Updated 6/19: Some female Red-winged Blackbirds have resurfaced and at least one fledgling is out of the nest and up in the shrub tops. As bird expert Peter Rauch pointed out in a Comment, the bird with the puffy eyebrows in the photo to the left is a fledgling, not a female as I had thought. A nice fat one, too.
Some other birds, such as Double-crested Cormorants and Eared Grebes, sport bushy headfeathers when their reproductive hormones flow. But that’s not the case here. The bushy brows here are a marker of recent emergence from the egg shell.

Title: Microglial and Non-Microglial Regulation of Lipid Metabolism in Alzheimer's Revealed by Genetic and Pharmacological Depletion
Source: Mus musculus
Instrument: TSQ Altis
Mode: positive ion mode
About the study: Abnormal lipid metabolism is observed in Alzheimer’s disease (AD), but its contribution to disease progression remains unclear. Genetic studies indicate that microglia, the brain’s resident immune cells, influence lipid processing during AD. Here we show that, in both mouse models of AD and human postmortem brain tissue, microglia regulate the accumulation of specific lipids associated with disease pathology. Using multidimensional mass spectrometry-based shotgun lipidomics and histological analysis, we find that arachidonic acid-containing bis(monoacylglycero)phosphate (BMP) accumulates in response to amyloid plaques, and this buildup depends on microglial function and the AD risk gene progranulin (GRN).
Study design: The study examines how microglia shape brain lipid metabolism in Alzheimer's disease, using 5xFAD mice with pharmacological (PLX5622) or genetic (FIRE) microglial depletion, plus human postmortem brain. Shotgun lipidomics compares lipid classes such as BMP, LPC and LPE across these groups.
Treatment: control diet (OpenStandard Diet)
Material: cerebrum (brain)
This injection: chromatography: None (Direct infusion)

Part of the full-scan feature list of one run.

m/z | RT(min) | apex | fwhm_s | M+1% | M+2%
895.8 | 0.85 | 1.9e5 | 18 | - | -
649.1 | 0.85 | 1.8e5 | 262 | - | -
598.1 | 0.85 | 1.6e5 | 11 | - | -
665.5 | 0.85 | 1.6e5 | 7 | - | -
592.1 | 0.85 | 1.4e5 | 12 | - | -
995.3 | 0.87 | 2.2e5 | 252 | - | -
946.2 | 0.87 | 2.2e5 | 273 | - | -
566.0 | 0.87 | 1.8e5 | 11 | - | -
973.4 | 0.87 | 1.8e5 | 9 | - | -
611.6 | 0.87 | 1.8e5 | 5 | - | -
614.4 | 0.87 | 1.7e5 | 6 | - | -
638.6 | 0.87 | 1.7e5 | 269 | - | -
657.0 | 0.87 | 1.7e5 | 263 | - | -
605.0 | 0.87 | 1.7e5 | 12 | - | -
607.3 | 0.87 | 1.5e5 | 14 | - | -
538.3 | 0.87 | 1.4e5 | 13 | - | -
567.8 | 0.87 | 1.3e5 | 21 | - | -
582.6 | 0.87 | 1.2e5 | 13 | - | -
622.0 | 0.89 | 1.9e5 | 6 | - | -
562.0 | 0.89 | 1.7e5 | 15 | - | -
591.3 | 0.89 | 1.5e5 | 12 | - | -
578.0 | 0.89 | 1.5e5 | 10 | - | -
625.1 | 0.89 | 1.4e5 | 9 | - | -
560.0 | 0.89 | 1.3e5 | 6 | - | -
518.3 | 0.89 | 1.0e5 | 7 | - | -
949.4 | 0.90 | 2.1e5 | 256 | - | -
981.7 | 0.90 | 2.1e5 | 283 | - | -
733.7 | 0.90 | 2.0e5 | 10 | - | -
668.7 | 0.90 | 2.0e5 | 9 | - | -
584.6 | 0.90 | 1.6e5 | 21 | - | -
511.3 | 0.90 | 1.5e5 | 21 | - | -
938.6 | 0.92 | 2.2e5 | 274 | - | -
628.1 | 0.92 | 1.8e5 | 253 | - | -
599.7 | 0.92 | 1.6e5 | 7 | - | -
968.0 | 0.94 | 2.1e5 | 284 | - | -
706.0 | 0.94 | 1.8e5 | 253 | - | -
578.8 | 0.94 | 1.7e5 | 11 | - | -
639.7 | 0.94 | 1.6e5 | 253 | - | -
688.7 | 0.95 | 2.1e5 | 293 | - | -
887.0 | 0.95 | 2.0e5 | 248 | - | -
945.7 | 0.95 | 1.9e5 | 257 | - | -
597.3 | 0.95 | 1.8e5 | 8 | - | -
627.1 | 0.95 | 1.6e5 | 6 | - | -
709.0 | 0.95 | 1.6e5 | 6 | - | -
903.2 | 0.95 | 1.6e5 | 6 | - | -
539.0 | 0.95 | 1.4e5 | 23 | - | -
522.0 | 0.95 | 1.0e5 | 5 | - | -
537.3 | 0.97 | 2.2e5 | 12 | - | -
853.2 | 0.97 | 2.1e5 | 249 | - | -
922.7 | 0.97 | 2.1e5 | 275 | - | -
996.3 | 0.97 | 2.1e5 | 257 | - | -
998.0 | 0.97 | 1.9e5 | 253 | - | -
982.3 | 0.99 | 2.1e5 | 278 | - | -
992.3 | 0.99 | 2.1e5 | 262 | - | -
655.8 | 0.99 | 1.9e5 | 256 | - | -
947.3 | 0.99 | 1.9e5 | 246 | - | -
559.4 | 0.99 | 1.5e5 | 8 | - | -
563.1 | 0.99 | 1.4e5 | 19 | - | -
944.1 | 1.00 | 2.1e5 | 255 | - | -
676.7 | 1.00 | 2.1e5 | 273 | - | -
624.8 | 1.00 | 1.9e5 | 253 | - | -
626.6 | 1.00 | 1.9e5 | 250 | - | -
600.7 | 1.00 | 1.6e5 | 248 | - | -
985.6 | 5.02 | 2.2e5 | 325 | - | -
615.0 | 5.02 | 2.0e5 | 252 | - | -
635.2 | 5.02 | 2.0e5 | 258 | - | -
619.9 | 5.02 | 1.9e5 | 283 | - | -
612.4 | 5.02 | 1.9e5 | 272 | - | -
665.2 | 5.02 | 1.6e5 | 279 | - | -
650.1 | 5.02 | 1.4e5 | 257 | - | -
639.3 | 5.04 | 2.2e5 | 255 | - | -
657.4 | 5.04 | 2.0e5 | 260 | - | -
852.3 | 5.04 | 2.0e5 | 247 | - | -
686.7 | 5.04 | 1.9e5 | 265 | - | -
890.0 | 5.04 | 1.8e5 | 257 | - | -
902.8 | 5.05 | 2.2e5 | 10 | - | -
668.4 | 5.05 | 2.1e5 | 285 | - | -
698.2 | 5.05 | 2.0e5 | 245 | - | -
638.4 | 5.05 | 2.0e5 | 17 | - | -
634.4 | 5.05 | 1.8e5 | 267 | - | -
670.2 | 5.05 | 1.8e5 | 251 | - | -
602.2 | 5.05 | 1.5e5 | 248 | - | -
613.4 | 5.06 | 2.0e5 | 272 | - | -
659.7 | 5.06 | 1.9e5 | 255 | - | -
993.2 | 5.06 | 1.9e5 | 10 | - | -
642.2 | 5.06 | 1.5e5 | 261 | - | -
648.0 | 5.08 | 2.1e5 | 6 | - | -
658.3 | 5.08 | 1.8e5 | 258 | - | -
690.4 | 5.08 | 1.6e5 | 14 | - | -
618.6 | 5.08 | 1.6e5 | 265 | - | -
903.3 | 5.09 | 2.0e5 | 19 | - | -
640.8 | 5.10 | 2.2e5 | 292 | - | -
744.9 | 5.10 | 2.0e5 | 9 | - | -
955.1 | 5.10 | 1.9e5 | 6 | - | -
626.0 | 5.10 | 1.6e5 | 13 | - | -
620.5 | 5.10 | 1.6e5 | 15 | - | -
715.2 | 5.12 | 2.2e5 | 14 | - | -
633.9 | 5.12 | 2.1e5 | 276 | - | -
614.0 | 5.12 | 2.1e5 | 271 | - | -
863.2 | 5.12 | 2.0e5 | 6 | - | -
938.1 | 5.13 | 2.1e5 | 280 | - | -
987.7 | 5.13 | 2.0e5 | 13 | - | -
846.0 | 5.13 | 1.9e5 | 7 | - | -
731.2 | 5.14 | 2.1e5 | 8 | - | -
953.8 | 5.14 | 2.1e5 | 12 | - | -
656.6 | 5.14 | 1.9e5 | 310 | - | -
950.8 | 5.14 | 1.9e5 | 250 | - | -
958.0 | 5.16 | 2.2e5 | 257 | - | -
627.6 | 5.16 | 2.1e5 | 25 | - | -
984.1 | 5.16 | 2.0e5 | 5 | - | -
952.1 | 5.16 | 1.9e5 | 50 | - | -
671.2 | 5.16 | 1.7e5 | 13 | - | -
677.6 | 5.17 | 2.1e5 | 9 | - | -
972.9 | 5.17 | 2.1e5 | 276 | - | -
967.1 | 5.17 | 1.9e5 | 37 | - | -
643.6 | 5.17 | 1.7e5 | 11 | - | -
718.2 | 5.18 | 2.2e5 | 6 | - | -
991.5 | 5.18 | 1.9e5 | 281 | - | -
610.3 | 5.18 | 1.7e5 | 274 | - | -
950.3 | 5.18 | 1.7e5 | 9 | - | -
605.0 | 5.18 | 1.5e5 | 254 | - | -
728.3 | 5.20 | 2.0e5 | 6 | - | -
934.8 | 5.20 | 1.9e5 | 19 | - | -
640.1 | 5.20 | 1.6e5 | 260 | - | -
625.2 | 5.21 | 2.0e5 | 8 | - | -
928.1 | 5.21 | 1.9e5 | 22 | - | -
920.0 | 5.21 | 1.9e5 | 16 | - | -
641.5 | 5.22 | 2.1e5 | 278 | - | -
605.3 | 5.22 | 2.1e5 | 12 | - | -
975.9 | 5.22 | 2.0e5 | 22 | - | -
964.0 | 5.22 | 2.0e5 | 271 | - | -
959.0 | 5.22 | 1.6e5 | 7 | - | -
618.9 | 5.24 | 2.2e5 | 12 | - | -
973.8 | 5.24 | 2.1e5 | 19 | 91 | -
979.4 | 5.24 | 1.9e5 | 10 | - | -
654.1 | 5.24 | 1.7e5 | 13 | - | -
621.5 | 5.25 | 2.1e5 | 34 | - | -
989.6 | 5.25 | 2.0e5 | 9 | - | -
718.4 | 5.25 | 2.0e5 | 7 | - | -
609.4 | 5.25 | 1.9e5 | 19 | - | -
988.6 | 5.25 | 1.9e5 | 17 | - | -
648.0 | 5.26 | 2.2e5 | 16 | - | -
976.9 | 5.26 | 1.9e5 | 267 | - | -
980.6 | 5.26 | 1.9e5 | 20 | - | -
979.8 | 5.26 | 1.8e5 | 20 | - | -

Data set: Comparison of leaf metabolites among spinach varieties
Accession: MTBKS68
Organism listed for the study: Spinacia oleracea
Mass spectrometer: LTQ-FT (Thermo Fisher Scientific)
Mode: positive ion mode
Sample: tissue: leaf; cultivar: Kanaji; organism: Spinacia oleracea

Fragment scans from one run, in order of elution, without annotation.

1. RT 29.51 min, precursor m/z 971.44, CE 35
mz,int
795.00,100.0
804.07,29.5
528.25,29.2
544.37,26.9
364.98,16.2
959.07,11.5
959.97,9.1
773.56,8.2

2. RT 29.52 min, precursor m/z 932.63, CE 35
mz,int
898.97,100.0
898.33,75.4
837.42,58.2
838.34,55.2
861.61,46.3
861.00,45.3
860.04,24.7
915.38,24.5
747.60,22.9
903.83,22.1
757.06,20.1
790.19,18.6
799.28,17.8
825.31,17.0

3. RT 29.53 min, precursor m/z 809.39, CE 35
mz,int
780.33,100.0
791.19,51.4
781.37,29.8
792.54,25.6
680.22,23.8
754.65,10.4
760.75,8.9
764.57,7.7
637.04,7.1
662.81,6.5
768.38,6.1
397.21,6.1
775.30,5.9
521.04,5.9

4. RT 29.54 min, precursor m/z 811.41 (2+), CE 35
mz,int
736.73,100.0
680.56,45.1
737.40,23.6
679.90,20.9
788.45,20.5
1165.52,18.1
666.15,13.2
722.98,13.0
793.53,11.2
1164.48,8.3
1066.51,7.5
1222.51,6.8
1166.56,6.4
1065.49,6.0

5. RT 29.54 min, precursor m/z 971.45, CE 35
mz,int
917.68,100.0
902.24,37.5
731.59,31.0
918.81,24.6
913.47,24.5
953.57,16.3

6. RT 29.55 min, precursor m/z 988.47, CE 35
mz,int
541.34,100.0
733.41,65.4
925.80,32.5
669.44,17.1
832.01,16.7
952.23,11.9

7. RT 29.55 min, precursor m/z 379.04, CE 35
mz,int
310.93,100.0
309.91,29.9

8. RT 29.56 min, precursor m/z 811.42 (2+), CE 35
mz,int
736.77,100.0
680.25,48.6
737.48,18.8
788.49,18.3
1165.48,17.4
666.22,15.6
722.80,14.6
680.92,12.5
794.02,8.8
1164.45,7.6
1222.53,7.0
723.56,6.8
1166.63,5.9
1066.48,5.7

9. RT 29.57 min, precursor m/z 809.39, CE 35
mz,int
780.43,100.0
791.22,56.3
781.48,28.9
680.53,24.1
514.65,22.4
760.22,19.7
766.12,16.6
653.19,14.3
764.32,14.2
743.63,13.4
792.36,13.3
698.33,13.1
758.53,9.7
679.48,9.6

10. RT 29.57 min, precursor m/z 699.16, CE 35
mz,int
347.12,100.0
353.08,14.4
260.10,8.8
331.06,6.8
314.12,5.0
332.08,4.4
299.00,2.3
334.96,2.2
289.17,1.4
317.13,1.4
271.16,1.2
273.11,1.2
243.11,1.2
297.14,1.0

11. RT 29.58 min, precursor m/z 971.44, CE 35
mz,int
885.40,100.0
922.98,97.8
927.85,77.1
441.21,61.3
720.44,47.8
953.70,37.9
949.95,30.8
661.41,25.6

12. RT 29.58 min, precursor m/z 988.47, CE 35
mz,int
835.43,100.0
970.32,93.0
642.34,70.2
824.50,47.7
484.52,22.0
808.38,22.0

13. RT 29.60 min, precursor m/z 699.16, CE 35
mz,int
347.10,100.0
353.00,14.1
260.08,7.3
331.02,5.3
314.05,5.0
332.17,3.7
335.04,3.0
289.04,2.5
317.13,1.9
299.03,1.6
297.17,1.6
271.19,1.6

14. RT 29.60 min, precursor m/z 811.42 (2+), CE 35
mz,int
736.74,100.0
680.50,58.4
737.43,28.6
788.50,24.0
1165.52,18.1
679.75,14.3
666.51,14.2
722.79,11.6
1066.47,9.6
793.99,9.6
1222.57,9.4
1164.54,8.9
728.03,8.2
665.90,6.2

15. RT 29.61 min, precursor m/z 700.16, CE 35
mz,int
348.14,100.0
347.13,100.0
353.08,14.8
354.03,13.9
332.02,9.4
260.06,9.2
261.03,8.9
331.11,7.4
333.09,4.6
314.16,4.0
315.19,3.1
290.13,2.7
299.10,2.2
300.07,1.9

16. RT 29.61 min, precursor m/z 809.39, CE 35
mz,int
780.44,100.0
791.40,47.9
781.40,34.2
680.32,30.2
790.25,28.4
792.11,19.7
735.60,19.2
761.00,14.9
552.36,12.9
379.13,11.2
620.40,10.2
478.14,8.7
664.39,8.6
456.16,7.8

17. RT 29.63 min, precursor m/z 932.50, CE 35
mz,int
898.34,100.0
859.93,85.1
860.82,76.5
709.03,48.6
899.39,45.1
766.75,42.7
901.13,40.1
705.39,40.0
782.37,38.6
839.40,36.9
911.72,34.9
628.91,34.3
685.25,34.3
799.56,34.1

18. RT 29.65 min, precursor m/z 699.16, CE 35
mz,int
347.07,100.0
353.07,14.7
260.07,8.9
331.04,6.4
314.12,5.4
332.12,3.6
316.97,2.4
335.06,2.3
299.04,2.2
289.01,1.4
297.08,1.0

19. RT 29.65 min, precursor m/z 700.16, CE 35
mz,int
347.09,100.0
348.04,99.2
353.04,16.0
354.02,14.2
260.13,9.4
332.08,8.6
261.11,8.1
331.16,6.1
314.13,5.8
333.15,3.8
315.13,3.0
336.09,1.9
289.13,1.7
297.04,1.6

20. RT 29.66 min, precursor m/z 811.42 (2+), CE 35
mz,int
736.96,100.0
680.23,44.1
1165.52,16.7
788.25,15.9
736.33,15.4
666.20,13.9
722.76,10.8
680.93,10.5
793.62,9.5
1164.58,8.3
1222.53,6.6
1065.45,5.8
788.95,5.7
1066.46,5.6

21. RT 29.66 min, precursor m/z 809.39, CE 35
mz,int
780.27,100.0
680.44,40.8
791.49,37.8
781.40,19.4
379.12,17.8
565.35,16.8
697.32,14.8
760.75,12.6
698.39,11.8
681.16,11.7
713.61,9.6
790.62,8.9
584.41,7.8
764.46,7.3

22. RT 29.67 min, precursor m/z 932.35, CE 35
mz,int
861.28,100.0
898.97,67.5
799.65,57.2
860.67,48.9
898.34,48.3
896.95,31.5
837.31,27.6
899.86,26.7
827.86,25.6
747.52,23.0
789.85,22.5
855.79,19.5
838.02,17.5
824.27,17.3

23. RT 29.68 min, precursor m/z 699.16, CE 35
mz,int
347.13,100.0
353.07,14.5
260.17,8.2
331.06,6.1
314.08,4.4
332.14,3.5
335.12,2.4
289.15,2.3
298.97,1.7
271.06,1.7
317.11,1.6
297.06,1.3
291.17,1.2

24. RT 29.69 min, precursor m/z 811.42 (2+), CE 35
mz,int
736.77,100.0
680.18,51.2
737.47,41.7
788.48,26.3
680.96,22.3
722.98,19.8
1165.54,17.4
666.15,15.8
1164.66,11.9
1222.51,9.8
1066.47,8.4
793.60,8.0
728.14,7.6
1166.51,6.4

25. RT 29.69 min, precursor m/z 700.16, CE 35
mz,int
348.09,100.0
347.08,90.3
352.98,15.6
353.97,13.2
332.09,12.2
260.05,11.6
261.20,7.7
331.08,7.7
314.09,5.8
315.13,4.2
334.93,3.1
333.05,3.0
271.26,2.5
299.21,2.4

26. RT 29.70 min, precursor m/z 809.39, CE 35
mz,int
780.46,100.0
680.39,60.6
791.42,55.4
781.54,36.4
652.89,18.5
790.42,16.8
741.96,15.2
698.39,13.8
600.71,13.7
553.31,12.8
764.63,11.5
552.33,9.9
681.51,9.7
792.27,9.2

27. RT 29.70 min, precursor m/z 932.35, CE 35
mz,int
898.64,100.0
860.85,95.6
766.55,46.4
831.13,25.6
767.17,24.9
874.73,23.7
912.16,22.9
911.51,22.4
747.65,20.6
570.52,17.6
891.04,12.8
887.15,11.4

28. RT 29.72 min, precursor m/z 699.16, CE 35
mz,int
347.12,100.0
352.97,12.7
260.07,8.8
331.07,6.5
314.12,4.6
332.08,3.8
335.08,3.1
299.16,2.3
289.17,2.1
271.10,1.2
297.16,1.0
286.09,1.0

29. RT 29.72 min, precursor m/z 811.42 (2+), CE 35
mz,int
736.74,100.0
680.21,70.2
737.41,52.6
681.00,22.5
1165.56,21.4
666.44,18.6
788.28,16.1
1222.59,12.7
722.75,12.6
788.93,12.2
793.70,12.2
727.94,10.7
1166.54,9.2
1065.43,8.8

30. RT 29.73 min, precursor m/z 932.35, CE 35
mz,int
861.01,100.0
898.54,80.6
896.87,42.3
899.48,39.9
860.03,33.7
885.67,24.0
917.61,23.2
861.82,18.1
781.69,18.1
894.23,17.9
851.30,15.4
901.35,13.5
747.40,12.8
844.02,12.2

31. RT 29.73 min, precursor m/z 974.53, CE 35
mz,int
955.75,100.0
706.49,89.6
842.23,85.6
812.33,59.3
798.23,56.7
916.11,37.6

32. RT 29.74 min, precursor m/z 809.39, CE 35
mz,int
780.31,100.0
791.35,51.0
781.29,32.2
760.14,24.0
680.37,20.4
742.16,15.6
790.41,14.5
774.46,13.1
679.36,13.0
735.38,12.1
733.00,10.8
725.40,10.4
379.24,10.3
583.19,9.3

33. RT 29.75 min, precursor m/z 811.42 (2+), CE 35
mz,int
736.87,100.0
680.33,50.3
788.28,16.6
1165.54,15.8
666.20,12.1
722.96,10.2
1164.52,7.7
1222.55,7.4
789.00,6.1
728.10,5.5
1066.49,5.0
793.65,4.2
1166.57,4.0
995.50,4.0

In past years, the breeding season for these birds has ended right around the Summer Solstice. Looks like this season, although smaller in scale than some in the past, and starting later, is concluding right around the usual time.
Updated June 21: I checked the northwest corner of the park today, where the blackbirds do their thing, and it was empty. Neither sound nor sight of any blackbirds. I did see one bird on the south side of the ridge, voicing high pitched distressed-sounding peeps repeatedly while fluttering from one bush to another. Was that a female or a juvenile who missed the migration?